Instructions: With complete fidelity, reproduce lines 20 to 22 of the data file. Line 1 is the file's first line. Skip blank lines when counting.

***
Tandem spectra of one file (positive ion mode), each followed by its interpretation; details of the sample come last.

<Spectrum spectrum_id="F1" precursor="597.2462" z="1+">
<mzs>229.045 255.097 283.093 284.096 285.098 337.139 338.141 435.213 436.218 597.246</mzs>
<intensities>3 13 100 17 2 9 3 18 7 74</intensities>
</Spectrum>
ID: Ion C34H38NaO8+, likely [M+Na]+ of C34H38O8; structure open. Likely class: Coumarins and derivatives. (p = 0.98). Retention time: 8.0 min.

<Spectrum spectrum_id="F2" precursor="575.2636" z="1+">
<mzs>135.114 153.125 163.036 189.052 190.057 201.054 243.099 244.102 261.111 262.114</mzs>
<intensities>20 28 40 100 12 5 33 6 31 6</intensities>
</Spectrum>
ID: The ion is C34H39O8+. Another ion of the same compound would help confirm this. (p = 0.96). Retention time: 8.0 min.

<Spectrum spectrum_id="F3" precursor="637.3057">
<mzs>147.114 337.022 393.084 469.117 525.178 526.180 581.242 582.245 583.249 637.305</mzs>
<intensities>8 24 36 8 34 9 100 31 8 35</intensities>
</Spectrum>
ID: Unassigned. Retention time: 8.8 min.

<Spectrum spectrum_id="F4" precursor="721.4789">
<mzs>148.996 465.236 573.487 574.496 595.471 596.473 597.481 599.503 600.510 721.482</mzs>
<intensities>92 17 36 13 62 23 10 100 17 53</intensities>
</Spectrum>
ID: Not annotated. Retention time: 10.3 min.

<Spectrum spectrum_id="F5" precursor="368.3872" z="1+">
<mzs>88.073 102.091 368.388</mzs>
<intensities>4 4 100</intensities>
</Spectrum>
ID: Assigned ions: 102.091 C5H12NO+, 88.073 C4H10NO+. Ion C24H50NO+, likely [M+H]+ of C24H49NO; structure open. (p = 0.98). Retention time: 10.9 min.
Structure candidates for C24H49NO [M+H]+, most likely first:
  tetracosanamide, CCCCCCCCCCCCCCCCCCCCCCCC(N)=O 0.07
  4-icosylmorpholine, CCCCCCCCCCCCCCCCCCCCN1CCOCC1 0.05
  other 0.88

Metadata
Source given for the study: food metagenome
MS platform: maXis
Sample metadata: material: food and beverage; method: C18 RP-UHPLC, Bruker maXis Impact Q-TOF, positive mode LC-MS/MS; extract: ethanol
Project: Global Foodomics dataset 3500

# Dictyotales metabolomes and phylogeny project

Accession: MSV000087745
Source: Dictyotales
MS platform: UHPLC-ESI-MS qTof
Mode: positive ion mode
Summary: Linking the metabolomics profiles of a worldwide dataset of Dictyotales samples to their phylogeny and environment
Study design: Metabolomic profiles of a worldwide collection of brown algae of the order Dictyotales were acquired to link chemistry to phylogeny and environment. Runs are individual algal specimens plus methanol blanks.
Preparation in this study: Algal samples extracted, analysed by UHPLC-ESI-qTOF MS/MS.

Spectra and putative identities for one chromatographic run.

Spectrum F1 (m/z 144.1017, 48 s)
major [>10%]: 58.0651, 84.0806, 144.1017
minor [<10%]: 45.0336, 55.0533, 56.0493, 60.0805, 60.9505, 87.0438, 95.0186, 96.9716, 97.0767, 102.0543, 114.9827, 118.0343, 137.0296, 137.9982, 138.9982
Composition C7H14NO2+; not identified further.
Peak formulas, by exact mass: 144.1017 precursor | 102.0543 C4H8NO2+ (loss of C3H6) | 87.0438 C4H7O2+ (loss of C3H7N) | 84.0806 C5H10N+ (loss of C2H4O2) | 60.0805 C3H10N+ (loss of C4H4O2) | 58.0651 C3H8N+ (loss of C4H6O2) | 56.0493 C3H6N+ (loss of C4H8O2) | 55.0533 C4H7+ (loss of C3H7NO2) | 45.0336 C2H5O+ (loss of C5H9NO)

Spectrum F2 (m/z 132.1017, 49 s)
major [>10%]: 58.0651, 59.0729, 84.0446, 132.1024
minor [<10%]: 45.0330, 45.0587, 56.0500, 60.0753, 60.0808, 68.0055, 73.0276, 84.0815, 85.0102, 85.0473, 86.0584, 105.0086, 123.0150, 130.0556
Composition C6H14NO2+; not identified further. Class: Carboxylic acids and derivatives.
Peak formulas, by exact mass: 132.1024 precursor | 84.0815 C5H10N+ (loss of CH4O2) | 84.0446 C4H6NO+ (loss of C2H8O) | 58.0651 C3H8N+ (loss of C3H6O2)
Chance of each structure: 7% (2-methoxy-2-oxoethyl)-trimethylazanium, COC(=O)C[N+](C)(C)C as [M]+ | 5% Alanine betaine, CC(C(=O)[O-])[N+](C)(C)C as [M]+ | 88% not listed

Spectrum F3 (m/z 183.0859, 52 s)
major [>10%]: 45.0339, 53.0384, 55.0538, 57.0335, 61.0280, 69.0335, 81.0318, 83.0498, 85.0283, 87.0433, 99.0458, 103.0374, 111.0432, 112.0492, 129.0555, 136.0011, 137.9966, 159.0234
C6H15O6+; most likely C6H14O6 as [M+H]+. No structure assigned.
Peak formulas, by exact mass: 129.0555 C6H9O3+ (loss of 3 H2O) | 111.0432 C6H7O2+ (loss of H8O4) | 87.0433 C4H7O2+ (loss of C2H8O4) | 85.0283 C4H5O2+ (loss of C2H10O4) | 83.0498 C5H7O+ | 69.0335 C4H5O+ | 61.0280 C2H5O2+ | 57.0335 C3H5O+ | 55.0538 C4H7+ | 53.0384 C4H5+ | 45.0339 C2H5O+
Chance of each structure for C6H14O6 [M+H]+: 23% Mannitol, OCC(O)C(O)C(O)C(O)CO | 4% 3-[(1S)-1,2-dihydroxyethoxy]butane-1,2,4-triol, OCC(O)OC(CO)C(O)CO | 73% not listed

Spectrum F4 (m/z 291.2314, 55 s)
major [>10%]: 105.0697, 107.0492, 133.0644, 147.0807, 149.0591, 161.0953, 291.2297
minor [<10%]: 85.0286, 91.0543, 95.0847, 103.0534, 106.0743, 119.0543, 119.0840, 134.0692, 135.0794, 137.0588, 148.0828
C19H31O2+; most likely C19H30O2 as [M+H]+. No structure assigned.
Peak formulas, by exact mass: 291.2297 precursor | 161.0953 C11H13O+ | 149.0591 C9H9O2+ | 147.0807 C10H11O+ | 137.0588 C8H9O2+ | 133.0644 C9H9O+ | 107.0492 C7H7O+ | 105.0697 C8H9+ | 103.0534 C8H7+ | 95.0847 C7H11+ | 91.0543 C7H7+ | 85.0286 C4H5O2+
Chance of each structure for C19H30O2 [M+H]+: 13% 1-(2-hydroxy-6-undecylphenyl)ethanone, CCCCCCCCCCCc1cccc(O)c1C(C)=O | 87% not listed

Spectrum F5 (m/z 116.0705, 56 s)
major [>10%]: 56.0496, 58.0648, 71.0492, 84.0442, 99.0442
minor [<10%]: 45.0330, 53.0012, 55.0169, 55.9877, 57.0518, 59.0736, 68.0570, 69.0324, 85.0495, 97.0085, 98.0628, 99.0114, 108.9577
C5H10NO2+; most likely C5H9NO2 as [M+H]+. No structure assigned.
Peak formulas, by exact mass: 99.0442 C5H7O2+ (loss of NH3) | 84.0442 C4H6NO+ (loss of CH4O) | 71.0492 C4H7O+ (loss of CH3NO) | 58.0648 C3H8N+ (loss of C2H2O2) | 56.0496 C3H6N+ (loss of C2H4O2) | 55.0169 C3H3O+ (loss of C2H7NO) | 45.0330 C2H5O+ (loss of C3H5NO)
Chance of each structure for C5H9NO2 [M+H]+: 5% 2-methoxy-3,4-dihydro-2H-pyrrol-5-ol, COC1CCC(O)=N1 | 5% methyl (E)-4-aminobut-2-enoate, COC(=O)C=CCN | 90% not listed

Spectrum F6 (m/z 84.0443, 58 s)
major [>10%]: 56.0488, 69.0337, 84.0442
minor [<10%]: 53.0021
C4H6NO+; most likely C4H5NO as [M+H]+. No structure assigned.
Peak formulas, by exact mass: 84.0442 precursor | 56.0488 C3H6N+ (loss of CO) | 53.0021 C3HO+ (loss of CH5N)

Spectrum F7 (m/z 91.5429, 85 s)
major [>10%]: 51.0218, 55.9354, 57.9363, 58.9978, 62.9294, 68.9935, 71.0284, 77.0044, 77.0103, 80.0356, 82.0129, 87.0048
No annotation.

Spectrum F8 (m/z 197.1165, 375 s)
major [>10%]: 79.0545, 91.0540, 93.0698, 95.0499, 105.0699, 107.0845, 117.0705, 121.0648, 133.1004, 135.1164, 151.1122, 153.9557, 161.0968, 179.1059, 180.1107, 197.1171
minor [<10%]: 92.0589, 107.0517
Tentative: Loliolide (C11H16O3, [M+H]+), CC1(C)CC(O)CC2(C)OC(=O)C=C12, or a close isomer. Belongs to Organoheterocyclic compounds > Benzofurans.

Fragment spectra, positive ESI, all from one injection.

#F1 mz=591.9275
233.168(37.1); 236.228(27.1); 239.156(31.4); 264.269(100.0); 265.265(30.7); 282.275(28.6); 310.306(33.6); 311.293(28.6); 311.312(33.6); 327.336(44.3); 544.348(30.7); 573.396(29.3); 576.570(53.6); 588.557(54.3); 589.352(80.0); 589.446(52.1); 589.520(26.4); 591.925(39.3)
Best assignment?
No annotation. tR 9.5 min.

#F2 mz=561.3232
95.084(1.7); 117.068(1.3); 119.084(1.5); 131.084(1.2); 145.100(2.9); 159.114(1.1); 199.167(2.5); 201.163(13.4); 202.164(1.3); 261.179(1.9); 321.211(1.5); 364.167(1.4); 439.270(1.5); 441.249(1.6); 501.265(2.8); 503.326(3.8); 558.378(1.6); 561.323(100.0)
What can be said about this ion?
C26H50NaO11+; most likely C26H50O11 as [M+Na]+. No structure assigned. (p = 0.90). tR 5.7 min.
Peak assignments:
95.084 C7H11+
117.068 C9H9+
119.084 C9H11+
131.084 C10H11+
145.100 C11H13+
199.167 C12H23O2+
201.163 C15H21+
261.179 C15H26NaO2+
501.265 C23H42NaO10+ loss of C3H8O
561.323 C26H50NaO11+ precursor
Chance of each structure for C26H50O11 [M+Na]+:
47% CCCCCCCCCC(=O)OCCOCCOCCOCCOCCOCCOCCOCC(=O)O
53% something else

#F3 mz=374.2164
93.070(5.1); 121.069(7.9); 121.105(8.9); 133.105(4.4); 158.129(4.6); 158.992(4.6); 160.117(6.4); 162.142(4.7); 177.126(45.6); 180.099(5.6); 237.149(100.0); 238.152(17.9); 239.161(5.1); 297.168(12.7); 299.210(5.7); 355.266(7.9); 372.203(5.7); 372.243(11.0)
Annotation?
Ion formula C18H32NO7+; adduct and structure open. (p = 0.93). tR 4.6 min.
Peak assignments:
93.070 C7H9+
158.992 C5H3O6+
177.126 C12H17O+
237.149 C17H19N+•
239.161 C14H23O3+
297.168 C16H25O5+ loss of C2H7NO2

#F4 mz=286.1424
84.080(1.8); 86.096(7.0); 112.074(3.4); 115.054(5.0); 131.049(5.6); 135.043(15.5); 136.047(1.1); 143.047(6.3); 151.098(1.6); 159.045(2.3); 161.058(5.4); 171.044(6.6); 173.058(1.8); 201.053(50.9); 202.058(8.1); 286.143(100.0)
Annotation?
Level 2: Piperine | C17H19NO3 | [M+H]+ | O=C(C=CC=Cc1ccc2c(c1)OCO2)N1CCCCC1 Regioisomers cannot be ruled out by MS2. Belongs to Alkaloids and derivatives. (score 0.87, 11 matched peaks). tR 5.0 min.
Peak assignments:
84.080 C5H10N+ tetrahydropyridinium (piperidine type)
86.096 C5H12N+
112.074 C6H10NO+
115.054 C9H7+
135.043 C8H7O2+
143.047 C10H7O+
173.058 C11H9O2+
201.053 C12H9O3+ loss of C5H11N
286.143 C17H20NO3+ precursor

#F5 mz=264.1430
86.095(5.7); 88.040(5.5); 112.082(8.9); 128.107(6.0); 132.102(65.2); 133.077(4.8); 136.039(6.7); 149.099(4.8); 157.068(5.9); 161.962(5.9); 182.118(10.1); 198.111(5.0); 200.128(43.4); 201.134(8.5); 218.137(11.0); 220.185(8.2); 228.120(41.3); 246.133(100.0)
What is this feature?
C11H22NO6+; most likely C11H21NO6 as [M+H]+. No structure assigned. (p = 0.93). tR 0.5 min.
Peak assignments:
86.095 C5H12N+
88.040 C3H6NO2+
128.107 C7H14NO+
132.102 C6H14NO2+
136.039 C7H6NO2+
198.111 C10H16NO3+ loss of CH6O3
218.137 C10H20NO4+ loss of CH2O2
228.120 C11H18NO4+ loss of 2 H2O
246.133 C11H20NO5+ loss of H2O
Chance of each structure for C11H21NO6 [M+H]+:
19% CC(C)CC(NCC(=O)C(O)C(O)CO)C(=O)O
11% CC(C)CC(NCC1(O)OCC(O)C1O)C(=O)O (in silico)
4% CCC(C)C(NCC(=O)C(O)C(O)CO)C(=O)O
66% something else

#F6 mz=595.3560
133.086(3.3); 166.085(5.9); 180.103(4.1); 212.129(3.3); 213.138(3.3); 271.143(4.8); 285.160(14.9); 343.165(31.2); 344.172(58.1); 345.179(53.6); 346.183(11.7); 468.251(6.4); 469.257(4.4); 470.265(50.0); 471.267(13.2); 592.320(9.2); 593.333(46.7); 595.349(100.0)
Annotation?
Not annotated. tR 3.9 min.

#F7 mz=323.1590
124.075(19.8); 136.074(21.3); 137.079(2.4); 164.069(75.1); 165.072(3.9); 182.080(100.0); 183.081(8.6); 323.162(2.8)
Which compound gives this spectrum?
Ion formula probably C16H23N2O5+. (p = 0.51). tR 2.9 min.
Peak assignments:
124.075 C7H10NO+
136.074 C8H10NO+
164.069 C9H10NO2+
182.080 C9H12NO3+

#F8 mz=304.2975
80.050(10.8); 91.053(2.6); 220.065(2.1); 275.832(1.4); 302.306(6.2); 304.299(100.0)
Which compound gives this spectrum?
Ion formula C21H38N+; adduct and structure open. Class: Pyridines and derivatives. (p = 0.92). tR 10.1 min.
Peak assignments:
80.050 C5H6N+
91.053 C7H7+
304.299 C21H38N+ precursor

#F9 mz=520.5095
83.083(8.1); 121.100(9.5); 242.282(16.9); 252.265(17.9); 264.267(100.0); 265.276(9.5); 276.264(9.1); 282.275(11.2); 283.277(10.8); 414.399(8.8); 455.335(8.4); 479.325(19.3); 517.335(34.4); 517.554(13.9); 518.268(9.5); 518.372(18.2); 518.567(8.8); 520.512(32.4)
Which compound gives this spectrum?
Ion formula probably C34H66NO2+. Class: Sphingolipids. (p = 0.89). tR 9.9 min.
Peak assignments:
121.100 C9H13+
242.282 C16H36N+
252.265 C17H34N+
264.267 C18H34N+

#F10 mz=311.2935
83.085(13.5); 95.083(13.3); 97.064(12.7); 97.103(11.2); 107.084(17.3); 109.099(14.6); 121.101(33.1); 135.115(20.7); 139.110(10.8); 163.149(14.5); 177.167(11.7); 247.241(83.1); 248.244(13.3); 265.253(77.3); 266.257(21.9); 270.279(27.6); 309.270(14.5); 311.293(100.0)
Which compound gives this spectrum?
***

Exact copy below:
</Spectrum>
ID: Not annotated. Retention time: 10.3 min.

<Spectrum spectrum_id="F5" precursor="368.3872" z="1+">